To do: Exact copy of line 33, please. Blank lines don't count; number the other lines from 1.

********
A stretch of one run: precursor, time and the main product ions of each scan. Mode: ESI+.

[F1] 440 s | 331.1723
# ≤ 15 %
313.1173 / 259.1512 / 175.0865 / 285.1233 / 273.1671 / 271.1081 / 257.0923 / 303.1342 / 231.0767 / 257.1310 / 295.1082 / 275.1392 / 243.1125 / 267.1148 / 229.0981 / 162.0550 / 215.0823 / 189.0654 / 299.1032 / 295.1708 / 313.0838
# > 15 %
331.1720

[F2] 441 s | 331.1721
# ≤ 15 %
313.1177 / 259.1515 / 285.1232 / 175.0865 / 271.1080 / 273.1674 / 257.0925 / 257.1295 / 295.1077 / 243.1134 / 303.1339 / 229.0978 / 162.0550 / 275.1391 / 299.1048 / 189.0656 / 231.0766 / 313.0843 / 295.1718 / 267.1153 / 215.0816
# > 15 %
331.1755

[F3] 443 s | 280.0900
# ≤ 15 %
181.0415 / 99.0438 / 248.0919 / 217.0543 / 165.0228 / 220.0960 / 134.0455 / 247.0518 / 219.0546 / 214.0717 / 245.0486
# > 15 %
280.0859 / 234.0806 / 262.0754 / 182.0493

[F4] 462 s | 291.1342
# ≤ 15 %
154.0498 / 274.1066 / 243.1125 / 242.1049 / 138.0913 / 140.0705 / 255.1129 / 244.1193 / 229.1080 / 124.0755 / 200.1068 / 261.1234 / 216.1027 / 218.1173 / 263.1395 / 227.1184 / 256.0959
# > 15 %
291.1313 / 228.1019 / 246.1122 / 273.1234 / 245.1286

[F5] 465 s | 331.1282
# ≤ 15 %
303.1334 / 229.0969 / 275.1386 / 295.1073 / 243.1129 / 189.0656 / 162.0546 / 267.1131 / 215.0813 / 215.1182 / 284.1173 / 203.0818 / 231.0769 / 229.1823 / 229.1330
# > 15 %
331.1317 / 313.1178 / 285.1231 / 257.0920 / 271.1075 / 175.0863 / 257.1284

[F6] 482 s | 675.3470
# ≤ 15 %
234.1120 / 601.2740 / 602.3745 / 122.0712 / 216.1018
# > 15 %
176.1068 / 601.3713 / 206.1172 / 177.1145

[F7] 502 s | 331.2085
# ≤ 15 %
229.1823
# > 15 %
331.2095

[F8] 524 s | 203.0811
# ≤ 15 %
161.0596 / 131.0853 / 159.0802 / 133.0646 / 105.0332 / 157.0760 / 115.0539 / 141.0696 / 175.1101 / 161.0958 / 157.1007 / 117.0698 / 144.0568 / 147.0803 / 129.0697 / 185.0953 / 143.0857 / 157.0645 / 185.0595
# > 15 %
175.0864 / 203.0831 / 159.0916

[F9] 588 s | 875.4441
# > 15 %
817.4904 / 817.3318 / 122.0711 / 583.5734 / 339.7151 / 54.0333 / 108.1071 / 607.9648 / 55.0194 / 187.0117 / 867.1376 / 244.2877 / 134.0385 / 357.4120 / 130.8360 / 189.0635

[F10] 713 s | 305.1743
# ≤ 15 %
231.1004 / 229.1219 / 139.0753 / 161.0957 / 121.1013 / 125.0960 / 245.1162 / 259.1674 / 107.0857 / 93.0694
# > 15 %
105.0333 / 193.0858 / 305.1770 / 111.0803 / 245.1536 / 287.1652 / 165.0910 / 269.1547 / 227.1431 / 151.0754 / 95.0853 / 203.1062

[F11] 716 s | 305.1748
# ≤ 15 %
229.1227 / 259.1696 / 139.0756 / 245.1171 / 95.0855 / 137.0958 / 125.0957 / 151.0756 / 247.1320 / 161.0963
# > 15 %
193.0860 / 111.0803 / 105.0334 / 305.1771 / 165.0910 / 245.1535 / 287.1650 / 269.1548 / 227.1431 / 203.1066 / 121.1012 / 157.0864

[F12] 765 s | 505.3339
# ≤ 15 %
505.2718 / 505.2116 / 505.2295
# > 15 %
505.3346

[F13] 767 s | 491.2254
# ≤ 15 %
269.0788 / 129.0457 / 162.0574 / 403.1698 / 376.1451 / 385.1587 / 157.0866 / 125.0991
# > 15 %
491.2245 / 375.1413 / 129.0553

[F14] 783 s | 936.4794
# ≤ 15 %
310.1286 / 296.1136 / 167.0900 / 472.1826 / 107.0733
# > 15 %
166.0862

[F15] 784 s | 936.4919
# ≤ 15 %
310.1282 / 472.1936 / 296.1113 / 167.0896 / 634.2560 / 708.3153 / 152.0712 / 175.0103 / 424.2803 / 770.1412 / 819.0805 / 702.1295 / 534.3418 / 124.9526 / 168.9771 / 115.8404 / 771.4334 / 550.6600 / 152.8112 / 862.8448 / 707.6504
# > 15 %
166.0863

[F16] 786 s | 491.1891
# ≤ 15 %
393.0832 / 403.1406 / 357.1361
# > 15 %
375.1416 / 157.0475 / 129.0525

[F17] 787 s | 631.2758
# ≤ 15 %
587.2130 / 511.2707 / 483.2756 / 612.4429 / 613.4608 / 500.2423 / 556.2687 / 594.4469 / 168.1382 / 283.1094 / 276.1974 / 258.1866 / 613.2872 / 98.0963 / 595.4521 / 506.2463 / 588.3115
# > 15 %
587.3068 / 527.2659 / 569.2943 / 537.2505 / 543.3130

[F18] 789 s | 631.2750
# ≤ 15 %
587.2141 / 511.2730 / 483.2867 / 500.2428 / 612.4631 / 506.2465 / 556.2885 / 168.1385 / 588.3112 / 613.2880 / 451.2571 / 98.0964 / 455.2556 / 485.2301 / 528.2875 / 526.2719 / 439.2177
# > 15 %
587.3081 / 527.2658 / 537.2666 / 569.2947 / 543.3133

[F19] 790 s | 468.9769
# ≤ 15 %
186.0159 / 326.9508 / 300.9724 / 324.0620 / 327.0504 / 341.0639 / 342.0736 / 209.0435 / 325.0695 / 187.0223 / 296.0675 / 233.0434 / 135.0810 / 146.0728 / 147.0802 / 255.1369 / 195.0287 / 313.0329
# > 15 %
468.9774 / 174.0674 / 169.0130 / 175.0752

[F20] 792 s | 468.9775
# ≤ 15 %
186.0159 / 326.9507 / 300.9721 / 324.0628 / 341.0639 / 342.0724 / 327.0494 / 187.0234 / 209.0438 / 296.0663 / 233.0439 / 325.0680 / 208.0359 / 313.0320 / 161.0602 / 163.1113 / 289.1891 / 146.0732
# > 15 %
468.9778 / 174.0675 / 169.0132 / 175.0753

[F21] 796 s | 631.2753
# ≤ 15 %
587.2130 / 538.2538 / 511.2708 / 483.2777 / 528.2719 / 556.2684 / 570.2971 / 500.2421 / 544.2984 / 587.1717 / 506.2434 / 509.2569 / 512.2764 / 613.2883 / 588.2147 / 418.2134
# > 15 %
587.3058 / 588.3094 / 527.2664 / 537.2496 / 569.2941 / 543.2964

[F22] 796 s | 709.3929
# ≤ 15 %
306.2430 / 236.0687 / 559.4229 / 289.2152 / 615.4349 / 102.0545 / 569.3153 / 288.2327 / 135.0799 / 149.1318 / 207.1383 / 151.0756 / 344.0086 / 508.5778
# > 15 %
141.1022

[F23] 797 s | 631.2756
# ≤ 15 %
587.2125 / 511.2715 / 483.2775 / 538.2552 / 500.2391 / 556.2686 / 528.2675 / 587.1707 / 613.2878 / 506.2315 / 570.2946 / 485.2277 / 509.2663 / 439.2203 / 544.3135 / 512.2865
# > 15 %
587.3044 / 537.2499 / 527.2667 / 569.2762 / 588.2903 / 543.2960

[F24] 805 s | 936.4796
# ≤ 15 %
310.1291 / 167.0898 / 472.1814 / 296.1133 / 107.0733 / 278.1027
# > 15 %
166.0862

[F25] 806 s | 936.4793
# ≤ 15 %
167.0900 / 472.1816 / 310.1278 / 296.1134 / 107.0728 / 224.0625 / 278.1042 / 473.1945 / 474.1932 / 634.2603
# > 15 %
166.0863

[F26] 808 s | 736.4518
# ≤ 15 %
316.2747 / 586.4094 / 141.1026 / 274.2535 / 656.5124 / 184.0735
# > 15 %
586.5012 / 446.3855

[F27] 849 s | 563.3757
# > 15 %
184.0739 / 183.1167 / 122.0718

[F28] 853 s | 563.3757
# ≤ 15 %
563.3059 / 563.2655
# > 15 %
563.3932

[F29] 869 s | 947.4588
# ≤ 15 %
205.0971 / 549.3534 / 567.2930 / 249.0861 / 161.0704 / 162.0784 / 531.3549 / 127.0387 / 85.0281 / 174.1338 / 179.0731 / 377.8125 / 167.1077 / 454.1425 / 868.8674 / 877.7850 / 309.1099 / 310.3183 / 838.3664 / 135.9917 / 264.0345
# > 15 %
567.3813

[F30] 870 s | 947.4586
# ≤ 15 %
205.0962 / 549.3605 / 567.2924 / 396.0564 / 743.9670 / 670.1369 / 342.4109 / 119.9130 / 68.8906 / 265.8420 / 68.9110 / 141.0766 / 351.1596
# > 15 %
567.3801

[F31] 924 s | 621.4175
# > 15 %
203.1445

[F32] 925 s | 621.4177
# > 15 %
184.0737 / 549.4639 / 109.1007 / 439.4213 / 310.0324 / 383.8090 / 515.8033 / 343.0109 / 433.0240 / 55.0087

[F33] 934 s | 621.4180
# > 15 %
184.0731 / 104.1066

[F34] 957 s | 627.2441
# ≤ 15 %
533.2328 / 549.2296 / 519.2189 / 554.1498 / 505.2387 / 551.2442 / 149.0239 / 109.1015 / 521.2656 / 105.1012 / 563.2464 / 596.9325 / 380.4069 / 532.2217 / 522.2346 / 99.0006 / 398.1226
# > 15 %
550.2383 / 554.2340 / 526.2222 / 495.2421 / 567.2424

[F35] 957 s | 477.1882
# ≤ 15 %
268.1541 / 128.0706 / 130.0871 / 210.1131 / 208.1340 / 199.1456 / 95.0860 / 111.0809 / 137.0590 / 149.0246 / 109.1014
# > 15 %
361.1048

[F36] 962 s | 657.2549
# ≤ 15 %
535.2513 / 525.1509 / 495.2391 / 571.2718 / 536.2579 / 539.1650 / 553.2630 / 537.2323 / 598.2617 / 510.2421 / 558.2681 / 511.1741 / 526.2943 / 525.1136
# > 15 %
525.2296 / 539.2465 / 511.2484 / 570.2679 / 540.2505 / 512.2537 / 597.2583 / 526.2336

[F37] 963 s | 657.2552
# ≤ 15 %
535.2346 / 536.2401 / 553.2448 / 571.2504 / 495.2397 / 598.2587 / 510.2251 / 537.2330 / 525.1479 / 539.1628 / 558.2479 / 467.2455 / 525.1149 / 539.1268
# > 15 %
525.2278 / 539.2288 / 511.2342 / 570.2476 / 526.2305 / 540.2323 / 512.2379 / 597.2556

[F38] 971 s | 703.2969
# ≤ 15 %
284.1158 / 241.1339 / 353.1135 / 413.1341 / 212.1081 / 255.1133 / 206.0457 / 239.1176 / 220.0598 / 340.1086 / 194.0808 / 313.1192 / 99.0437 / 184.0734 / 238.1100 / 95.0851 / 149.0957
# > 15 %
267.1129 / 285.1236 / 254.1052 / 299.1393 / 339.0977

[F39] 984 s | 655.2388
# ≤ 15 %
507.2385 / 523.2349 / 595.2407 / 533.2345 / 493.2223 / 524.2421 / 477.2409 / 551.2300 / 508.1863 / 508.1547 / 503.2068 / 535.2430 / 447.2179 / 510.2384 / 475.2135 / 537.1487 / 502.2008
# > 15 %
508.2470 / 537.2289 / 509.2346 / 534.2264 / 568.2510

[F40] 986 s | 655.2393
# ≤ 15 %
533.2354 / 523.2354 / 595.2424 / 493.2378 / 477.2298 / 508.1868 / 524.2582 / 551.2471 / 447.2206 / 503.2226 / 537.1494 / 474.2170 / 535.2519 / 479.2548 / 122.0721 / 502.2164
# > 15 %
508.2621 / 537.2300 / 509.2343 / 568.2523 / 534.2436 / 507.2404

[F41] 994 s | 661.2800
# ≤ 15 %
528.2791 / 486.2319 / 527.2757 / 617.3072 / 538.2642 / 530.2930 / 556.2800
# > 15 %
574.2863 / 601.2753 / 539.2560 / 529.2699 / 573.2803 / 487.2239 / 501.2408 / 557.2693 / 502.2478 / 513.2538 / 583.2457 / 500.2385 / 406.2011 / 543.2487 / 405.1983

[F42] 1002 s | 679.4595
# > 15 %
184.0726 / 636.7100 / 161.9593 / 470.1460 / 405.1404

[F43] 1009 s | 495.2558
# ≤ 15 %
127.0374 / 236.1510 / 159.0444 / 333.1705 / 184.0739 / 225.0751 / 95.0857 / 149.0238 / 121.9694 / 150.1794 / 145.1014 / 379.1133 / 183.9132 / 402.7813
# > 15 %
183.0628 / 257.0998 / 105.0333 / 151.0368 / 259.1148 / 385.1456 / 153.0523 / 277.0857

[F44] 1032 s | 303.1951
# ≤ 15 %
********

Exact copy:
# ≤ 15 %